GI Joe movie director says it's not a Bush movie but an Obama movie
Paramount Pictures gave the movie its homeland premiere at the base for Air Force One, flying out its stars Channing Tatum, Sienna Miller and Marlon Wayans for a helicopter tour, meetings with the base commander and airmen, and a red carpet replete with paparazzi and billowing American flags.That's the great news. But then, further down, it says:
Launching the film to a military audience is just one part of a highly atypical marketing and publicity campaign for "G.I. Joe," which opens nationwide and in most foreign markets this Friday. Paramount is sidestepping the traditional Hollywood showcase and courting of the national print media in favor of taking the picture directly to America's heartland. [...]
The subtext is none too subtle: Critics are likely to roast the film, and fanboys of the original toy line and comic book may be indifferent, but if you're a flag-waving, Nascar-loving American, it's practically your patriotic duty to see this movie.
Yet overseas, where big action films often earn 60% or more of their ticket sales, rah-rah American sentiment doesn’t play well. So those references have vanished from the advertising.And then I realized that they may be talking out of both sides of their mouths! Biggest problem here is - what have all these real life presidents got to do with this anyway? Why must any marketing have to involve them? And does this suggest that liberal nonsense has found its way into the screenplay in more ways than one?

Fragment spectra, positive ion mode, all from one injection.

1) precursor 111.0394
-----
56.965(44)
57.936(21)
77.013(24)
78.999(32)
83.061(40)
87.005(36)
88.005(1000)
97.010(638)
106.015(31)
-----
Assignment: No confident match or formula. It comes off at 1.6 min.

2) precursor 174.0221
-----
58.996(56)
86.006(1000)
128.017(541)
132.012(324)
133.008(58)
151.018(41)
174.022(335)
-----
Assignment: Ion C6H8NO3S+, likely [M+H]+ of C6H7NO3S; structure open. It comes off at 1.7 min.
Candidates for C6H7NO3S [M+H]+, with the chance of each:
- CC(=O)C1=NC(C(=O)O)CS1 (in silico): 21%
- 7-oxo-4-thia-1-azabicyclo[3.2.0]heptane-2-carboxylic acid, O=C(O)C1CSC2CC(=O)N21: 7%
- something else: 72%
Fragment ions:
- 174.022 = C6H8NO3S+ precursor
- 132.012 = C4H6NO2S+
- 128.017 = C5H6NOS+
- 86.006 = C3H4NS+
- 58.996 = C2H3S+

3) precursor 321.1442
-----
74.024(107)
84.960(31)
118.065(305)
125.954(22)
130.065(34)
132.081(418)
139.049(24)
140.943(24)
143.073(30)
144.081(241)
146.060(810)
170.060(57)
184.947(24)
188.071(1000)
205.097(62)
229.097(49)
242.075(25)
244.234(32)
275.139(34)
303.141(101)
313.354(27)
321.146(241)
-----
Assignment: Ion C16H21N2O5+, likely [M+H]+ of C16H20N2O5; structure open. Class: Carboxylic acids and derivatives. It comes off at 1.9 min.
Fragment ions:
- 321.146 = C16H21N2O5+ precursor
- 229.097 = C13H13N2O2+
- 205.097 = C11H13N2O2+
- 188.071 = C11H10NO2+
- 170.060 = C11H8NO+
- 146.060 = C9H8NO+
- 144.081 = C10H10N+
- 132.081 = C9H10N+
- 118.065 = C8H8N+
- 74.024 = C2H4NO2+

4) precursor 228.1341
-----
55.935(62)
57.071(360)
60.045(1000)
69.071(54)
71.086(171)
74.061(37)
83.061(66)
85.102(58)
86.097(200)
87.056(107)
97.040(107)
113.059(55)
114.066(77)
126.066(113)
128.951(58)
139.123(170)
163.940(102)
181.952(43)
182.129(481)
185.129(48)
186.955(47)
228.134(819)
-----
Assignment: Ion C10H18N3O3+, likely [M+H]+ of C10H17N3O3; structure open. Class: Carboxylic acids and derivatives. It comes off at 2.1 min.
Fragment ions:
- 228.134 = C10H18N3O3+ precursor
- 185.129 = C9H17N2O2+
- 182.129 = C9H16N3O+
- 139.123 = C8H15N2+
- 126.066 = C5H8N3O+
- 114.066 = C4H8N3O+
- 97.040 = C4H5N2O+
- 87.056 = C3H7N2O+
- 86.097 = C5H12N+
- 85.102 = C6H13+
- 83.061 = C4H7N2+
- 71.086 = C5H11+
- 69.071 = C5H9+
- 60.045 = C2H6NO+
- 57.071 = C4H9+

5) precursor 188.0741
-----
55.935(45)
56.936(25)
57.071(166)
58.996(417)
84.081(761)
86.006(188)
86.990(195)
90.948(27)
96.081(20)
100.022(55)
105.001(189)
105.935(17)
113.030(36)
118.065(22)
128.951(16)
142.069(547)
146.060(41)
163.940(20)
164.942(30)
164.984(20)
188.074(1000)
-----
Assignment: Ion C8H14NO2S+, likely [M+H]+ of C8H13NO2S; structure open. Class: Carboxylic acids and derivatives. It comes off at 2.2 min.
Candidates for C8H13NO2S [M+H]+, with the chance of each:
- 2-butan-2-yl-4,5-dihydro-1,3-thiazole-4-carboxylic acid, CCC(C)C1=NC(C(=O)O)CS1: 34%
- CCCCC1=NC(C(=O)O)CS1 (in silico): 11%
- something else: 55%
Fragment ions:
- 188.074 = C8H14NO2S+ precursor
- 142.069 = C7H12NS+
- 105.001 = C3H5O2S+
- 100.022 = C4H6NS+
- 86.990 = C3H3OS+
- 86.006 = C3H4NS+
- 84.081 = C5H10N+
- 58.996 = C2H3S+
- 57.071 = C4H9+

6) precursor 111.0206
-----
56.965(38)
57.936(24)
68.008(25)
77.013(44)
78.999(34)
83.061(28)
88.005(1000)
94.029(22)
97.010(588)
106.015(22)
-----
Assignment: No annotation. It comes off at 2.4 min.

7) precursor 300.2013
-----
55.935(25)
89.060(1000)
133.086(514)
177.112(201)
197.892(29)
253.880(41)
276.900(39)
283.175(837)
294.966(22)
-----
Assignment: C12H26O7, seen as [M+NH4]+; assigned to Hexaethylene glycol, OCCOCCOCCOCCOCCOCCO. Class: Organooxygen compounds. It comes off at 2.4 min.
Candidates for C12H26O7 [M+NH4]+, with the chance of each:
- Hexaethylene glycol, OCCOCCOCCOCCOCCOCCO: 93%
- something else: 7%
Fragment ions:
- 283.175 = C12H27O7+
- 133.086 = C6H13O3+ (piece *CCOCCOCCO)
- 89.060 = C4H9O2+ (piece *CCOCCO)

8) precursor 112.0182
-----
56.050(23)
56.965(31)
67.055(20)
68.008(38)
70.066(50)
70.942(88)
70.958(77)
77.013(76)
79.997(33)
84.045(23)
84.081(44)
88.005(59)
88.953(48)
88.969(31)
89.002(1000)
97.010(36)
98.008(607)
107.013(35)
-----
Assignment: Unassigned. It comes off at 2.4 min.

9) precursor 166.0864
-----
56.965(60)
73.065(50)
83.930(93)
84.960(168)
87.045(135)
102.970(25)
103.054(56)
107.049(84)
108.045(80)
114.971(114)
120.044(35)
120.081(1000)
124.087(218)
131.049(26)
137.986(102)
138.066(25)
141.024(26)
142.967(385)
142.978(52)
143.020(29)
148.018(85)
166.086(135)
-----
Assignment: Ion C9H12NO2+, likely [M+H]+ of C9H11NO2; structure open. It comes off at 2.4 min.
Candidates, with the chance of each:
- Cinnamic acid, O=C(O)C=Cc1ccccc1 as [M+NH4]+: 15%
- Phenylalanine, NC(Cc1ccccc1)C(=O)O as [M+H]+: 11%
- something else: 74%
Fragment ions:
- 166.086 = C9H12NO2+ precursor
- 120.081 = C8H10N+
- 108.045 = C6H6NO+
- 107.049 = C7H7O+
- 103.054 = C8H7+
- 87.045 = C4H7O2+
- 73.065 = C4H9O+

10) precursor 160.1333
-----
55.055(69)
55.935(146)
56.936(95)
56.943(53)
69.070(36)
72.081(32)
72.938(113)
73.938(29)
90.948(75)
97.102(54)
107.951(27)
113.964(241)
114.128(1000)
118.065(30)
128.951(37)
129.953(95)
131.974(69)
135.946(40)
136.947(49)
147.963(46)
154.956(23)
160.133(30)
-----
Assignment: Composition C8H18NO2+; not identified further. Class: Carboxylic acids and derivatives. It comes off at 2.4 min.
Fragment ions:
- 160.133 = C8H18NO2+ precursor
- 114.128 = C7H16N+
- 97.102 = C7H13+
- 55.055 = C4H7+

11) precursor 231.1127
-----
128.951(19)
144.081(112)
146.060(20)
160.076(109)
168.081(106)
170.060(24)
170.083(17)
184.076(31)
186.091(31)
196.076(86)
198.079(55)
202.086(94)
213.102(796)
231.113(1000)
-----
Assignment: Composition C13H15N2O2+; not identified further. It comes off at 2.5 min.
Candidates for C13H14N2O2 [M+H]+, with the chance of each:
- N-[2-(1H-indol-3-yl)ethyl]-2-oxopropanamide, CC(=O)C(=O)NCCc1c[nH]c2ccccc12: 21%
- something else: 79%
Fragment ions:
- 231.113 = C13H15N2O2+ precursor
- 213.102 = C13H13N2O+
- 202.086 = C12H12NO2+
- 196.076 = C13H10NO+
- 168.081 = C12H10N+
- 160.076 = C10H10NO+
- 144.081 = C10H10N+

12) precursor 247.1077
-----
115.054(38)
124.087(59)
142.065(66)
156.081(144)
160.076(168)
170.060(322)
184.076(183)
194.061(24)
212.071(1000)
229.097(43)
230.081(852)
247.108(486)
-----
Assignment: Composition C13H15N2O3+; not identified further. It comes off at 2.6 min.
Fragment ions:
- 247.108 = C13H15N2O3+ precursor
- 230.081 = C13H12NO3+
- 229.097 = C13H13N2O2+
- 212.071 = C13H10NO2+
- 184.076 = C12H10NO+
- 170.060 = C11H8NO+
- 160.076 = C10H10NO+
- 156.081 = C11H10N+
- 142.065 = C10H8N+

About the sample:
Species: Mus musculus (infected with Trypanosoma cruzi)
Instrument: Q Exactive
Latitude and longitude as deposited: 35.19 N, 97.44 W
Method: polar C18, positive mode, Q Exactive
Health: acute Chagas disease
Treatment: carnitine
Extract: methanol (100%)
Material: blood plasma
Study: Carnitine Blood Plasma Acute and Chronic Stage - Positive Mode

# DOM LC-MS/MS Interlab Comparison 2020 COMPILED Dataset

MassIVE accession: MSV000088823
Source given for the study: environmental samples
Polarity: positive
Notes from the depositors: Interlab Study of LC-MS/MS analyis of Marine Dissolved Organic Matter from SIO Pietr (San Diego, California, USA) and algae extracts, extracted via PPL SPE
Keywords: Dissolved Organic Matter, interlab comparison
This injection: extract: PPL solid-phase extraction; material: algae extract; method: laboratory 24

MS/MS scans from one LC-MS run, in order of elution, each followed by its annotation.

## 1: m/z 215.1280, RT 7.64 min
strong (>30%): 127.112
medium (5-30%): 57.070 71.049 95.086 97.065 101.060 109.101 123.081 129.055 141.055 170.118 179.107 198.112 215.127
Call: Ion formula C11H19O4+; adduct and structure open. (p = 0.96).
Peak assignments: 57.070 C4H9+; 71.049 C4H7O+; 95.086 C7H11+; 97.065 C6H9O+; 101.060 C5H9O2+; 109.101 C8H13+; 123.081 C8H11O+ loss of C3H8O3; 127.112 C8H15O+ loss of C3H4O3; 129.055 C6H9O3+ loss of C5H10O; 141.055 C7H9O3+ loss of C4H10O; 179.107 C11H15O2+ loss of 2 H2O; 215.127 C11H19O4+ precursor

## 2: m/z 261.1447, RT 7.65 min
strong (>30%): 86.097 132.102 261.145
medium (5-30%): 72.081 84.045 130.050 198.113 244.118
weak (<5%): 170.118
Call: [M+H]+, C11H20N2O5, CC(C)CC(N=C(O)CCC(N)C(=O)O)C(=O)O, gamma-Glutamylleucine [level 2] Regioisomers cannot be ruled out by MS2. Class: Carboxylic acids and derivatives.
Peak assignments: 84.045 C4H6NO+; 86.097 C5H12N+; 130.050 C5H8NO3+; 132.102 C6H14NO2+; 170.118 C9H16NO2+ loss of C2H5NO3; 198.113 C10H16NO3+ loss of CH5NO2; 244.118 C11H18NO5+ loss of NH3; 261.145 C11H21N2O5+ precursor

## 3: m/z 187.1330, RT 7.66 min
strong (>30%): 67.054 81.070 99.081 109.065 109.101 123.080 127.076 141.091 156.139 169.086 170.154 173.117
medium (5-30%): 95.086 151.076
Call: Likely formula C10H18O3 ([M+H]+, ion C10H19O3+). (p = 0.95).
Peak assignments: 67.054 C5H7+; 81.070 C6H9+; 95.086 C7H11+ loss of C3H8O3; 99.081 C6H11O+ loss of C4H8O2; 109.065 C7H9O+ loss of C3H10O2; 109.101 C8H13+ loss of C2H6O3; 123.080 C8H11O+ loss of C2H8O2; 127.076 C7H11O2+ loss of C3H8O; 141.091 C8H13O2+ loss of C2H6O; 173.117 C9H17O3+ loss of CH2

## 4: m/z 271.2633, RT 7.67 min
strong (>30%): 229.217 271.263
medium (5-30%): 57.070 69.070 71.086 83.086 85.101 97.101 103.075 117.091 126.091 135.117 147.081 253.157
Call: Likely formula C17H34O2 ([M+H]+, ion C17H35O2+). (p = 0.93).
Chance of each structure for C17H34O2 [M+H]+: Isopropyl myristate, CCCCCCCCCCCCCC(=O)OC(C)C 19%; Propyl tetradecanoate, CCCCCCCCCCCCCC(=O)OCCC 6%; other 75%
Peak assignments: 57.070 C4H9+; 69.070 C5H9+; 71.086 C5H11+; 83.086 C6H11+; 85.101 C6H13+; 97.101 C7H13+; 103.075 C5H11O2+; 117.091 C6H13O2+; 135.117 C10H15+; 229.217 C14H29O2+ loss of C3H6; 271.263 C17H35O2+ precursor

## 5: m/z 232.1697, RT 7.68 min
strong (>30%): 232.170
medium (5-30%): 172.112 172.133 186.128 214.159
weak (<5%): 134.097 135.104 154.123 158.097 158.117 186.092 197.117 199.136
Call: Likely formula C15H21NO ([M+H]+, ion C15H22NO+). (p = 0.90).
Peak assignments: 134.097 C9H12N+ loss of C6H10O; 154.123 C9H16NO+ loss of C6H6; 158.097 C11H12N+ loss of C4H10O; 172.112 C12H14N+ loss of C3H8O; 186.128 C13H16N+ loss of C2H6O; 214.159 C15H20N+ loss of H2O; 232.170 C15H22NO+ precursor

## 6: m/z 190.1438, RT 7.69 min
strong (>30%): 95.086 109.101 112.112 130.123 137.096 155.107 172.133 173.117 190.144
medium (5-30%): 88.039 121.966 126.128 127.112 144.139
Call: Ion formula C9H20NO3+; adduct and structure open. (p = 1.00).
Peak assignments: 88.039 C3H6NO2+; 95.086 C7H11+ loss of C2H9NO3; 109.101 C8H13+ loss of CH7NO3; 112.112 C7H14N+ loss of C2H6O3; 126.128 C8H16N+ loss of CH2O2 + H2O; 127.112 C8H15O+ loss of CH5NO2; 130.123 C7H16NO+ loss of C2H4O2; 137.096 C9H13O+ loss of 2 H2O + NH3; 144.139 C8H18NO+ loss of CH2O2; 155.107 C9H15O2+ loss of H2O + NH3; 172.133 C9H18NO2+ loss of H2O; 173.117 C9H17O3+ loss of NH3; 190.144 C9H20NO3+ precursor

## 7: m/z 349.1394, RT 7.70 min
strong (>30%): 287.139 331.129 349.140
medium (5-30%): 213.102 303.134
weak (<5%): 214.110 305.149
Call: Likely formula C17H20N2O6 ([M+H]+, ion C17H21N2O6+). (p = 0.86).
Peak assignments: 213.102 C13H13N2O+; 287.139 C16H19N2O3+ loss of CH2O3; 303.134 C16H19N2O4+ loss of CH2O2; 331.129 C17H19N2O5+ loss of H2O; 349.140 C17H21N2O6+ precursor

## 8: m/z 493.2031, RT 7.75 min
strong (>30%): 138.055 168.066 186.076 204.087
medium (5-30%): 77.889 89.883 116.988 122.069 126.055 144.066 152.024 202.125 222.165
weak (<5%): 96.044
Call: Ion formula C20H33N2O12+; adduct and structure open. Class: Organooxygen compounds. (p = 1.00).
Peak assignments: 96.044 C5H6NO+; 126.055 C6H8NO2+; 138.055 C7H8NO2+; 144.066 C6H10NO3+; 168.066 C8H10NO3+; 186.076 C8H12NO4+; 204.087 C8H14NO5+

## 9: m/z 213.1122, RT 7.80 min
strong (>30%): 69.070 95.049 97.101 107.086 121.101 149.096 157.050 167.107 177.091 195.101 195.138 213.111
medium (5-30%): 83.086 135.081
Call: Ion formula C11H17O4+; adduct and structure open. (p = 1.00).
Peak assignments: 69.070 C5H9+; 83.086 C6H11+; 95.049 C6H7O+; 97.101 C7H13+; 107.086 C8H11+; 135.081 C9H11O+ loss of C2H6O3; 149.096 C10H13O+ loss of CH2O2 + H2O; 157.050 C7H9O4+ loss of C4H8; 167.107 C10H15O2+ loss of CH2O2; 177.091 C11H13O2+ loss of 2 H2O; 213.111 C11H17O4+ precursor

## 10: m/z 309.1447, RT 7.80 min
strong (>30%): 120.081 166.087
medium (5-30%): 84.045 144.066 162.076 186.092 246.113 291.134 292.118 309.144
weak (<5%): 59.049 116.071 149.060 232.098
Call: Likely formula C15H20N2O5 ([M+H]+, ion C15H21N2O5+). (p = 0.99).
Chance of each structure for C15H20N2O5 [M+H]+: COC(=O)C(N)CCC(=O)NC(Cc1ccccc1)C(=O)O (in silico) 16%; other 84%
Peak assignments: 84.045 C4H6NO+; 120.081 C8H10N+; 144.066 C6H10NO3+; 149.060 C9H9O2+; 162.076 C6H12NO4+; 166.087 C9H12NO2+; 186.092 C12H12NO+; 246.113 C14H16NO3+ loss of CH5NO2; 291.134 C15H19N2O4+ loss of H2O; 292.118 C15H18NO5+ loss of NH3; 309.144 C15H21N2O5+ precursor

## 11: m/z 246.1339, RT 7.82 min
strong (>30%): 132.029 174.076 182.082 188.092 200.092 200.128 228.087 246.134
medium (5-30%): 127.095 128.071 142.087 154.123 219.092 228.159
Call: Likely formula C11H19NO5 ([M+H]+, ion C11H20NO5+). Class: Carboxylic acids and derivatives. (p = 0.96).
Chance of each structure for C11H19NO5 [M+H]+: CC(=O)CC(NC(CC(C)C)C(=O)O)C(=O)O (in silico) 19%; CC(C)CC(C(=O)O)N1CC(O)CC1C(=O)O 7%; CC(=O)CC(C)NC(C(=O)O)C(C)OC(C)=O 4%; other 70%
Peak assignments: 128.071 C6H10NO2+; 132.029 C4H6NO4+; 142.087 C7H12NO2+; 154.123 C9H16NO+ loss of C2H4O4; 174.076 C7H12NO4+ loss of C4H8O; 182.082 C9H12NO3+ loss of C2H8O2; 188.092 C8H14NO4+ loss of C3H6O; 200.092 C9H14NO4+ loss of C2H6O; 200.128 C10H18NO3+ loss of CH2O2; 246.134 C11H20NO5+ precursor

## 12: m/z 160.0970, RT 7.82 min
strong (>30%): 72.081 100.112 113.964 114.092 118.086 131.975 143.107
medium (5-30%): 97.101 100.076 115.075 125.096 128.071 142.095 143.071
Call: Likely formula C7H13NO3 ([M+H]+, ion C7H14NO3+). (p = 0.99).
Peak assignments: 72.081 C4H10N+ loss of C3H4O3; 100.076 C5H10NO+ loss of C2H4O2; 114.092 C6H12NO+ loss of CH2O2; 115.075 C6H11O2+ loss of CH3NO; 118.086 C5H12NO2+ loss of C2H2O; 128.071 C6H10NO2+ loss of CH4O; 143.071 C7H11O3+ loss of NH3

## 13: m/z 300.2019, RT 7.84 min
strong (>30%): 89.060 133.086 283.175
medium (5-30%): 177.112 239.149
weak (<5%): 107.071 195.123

European marketing, rather, focuses on action sequences set in Paris — where the Eiffel Tower collapses — Egypt and Tokyo, and emphasizes that G.I. Joe is an international team of crack operatives and not some Yankee soldier.
When it comes to selling “G.I. Joe” outside the U.S., the message is “this is not a George Bush movie — it’s an Obama world,” director Stephen Sommers said. “Right from the writing stage we said to ourselves, this can’t be about beefy guys on steroids who all met each other in the Vietnam War, but an elite organization that’s made up of the best of the best from around the world.”
The part about guys who met each other during the war in 'Nam is also unnecessary - if we look at this in the comic book context as per the famous comics from 1982-1994, the Joes team could've met each other at any time, and in a fictionalized war too. Why make it sound like Duke, Scarlet, Snake Eyes, Lady Jaye, etc, are real people?
Way to go there, Mr. Sommers, souring everyone's milk with needless politics. Now, I'm not sure if this will be a great movie.
Update: Big Hollywood makes a brief comment on this, and John Nolte talks about the phony claim that Americanism doesn't sell overseas.
Update 2: Paramount continues to raise eyebrows with the news that they won't be screening the movie for critics. Despite whatever defenses they may be coming up with, their refusal to screen it for the press does signal that all may not be well.
Here's some more from Ben Shapiro, and a video of an MSNBC interview with John J. Miller.
Update 3: one more item from NewsReal Blog.
Update 4: well, it's now past August 7, and from some of the reviews I've read from sources close to the right, it sure doesn't look like this movie is worth it, and here's one review for starters that tells something about this movie that should earn it a whole shower of rotten tomatoes and cabbages. The Pit base is located in Egypt?!? Wow, what a great place to set the Joes' HQ, in this day and age, a country that's steeped in Islamofascism! Not much more really needs to be said here. I guess I'll just add a few more reviews of this, including this one from John Nolte at Big Hollywood, and also Film Junk, Joe Lima, Chris Yogerst.